Thursday, November 22, 2012

I Almost Buy a Motorcycle--This Week!

At C & C Cycle in Chariton
It's true--I was thinking about buying a motorcycle.

I owned a Honda 250 Scrambler back in 1970--right until I was in a motorcycle accident. Then I sold my motorcycle, my sports car (an Austin Healey), and bought a Cadillac--a tank of a car. Perhaps this was an over-reaction, but I had received substantial proof of my mortality. Even at eighteen years of age I got the message. Besides, the Austin Healey, a great sports car, was also, unfortunately, a completely worn out piece of junk.

When I owned a motorcycle, I loved the sensational experience of riding it--in the literal meaning of the word sensational. Riding a motorcycle is a physical, sensory-stimulating experience. Think of a dog with its head out the car window.

However, I also have the memory of that car pulling out in front of me and I having nowhere to go. I remember asking my parents, "Why did you let me buy a motorcycle?" as I sat at the emergency ward, my elbow burst through the skin. My mortality and my responsibility to my family comprised part of my choice not to buy a motorcycle.

The other half of my choice was just plain logic. I know that if I bought a motorcycle, I wouldn't go for long rides or extended trips. It would be almost completely for zipping around town. Ten or fifteen minutes of riding my bike gets me anywhere in town. Then question is this: Why buy and maintain a motorcycle to do what I already can do with my bicycle, with greater health benefits and with no petrochemical environmental downside? I had to admit there were no good reasons for buying a motorcycle, considering my needs--only cool reasons.

I could have argued with myself that one is no safer on a bicycle than on a motorcycle, but that isn't entirely true. The greater speed lessens reaction time for both motorcyclist and car driver. The greater speed increases whatever impacts might occur from losing control. A bicyclist just has more time to make decisions, and if that decision is to head for the ditch, at least it's not at 25+ MPH. My Burley Koosah recumbent bike is also easier on my body when I ride than a regular diamond frame bicycle; it's more upright, like a motorcycle, and doesn't have that tiny little seat.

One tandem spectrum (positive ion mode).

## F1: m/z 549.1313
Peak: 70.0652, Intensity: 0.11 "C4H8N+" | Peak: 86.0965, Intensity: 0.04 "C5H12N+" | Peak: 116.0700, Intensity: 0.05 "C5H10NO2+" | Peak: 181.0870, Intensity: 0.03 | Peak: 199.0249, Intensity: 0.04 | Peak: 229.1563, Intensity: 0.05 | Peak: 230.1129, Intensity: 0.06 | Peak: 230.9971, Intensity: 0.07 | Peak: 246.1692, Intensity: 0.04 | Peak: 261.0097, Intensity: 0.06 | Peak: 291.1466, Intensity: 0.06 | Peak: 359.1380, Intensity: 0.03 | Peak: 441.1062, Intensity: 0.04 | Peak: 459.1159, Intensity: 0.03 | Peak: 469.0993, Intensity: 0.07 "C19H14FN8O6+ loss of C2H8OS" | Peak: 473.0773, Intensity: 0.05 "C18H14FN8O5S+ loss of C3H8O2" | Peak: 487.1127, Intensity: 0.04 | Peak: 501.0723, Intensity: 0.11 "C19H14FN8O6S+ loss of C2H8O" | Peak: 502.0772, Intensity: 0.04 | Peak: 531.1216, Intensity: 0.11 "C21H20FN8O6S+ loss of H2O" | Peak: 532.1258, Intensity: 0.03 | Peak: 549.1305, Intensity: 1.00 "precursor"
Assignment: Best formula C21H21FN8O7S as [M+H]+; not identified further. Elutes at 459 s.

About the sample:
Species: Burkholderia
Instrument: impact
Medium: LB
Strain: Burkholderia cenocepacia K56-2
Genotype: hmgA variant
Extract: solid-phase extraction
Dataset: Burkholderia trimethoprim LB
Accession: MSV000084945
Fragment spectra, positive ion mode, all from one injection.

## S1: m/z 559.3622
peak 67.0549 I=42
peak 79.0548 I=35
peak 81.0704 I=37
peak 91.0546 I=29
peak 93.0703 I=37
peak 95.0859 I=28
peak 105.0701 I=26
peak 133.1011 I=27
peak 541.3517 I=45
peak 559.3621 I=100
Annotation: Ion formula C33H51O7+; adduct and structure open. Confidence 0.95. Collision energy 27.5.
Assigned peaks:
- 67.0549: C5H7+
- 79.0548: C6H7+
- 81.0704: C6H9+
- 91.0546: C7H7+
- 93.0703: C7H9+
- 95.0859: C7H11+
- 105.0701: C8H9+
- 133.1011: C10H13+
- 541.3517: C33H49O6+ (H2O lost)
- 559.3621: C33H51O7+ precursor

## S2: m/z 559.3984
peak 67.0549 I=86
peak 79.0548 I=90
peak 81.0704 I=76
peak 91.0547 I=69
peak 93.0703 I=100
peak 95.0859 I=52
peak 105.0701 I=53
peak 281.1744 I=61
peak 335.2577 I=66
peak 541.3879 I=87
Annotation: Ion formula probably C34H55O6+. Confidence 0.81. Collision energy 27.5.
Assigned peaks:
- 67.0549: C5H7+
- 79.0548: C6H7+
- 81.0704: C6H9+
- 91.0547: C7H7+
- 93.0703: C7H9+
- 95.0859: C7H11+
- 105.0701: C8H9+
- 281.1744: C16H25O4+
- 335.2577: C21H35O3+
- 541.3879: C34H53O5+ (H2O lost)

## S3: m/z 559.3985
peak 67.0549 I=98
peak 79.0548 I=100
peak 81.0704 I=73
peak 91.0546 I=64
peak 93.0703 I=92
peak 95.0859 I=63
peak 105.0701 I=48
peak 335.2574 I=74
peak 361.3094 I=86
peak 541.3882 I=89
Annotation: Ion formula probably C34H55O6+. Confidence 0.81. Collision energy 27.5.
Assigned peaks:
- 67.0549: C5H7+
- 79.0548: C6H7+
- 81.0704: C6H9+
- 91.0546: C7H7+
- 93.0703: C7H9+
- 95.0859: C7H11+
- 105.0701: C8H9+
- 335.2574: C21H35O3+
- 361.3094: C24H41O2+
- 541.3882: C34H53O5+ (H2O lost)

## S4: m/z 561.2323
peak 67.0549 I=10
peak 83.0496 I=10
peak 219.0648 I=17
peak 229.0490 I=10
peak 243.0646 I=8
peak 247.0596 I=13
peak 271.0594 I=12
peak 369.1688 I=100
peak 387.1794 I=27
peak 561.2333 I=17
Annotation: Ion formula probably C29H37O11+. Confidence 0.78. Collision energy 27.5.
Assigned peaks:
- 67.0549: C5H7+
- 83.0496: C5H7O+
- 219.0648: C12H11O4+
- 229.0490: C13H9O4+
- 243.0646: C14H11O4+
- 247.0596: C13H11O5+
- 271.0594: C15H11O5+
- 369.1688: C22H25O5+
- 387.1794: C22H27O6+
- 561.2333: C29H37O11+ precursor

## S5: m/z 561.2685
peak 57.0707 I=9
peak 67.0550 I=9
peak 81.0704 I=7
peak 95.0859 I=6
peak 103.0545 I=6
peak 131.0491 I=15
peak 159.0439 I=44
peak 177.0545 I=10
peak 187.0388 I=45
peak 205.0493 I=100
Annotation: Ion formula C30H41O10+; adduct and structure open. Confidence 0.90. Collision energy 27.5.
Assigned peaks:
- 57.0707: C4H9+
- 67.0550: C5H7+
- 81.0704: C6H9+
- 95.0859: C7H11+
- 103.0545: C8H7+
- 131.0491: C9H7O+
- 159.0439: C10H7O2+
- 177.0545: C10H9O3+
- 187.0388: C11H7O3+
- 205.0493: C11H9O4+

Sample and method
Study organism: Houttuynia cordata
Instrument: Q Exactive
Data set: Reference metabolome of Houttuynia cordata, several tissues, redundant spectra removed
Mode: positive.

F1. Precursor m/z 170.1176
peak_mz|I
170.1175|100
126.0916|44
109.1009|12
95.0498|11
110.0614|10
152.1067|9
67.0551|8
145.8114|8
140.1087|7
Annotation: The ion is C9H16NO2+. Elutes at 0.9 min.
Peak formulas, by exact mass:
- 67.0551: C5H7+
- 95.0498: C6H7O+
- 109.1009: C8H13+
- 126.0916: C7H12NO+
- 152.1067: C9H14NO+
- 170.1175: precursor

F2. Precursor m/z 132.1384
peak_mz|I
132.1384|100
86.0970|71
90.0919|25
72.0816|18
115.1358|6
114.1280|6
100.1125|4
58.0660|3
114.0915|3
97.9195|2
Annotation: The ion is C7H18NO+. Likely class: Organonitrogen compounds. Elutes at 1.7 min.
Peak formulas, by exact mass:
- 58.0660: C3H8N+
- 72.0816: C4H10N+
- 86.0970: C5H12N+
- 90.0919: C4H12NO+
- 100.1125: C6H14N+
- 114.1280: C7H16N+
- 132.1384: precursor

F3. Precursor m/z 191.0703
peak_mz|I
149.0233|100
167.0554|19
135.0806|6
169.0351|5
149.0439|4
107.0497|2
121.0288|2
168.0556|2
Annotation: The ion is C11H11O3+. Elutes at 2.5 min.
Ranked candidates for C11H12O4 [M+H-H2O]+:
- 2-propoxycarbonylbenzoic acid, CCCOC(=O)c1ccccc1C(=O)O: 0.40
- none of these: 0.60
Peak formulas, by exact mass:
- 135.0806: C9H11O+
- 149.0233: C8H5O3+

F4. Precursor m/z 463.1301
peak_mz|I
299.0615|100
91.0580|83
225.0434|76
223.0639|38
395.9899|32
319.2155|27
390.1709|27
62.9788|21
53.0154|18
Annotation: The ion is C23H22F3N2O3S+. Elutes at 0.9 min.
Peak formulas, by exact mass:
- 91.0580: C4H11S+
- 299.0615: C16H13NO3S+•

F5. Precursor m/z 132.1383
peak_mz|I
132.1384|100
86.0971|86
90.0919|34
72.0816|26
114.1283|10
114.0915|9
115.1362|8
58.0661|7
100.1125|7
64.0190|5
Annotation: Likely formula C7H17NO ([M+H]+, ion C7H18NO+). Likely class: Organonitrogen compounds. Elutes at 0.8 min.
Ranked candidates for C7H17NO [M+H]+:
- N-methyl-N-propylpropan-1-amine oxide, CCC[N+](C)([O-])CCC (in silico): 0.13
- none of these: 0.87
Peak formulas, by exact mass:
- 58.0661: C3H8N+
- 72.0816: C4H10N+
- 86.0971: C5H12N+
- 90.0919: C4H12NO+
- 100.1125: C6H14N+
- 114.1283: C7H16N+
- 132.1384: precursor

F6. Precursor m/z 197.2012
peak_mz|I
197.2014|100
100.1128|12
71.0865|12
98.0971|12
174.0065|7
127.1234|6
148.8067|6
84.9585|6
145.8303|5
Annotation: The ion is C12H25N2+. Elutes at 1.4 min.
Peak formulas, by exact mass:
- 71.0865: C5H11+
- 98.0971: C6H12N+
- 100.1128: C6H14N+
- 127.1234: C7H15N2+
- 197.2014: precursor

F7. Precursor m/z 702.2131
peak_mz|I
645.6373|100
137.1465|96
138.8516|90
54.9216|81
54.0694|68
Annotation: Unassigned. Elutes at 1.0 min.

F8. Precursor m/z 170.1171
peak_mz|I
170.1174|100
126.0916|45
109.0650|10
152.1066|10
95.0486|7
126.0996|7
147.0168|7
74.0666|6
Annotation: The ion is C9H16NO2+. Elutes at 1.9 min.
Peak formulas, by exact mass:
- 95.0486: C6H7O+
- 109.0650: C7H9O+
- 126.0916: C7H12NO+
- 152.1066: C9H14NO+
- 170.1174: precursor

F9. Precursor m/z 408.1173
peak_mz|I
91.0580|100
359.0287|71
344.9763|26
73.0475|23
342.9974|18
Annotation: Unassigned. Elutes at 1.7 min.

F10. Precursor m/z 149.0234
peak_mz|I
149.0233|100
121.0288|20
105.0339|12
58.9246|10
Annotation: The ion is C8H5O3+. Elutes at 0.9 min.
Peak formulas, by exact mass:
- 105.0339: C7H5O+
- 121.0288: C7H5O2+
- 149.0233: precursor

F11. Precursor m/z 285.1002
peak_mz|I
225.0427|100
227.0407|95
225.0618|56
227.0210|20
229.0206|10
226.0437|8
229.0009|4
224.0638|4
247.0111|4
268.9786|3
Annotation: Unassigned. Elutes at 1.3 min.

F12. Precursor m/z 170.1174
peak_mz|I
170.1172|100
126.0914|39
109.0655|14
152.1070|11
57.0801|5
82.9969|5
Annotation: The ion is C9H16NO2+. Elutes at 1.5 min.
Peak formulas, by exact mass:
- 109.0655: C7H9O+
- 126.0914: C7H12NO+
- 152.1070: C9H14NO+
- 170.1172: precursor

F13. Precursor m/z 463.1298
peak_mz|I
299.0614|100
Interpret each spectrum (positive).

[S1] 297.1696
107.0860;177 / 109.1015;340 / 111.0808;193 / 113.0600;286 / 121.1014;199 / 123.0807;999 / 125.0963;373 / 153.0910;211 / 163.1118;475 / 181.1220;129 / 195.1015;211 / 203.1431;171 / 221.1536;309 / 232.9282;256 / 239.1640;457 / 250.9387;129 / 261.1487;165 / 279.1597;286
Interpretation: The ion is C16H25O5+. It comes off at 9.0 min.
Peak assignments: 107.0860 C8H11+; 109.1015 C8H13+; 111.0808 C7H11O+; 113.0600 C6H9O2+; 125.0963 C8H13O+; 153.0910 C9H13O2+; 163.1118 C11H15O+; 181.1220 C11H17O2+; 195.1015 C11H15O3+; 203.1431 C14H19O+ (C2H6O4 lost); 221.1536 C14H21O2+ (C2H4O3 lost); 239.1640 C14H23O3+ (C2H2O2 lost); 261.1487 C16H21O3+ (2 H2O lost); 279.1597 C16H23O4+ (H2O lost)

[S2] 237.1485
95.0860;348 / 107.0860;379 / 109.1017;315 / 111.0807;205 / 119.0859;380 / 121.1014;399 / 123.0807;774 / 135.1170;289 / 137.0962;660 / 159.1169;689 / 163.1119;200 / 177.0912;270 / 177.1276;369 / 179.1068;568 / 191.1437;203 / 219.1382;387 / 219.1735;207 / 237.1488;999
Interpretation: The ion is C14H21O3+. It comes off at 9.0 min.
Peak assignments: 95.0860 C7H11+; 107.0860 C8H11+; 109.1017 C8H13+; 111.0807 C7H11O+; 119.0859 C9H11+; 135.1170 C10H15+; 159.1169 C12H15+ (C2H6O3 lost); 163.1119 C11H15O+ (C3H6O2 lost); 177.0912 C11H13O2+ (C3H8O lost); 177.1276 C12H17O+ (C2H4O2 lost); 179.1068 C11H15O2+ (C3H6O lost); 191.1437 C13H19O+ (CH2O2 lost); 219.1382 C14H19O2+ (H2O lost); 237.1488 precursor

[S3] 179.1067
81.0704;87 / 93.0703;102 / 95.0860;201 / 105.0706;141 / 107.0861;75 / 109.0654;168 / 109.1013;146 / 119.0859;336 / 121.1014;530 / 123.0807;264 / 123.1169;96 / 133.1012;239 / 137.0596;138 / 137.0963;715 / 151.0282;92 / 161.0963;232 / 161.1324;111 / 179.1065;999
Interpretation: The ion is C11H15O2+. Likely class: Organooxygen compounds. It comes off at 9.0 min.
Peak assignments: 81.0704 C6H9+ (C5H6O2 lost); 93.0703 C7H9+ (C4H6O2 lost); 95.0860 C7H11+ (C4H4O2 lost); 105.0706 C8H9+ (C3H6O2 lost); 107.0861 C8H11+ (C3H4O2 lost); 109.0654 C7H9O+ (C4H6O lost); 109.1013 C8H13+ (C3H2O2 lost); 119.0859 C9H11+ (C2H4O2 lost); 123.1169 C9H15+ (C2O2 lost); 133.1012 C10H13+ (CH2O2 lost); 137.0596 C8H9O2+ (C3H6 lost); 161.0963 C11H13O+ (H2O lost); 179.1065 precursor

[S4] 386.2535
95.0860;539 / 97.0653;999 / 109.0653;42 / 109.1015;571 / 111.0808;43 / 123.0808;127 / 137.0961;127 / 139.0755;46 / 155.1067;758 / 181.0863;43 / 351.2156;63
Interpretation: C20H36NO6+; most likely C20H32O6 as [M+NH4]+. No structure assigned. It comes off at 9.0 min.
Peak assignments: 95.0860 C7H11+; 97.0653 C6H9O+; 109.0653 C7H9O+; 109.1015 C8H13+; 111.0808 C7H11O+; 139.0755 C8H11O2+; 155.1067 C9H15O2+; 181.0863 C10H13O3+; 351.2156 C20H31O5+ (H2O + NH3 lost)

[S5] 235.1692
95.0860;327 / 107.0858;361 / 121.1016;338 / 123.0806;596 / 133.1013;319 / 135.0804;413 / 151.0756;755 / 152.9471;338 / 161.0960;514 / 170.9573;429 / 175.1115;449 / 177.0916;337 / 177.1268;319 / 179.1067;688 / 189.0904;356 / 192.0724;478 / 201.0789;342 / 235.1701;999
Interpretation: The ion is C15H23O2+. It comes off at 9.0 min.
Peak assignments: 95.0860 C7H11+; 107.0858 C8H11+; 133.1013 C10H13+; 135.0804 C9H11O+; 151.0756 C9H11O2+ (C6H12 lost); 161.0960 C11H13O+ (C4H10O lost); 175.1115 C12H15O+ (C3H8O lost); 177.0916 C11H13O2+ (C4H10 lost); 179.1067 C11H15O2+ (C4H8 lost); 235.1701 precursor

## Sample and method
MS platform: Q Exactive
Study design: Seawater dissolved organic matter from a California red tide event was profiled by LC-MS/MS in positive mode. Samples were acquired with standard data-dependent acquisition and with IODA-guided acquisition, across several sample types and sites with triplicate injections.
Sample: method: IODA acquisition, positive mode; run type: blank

Still, that orange Honda Rebel--the current equivalent of the old Honda 250, is one great-looking bike! Sometimes, though, the memories are better than the realities. I'd be uncomfortable thinking of my wife or son on a motorcycle. I'd worry about crashes. Why should I put my family through that? Or the possibility of that?  Better to ride my bike and take to the Jefferson County bike trails system.

It's a joy I can live with.

Copyright 2012 by Thomas L. Kepler, all rights reserved


  1. I recognize that Koosah. That's my bike! :) I took that shot at the north end of the Blackstone River Bikeway in Rhode Island.

  2. Funny! I was writing this away from my photos, so I borrowed one. I really like my Koosah. All the templates for making Koosahs were bought by Edge Recumbents. They now make it with modifications to the shifting linkage and to the seat. Here's the URL if you ever need parts and can't get the original Burley parts.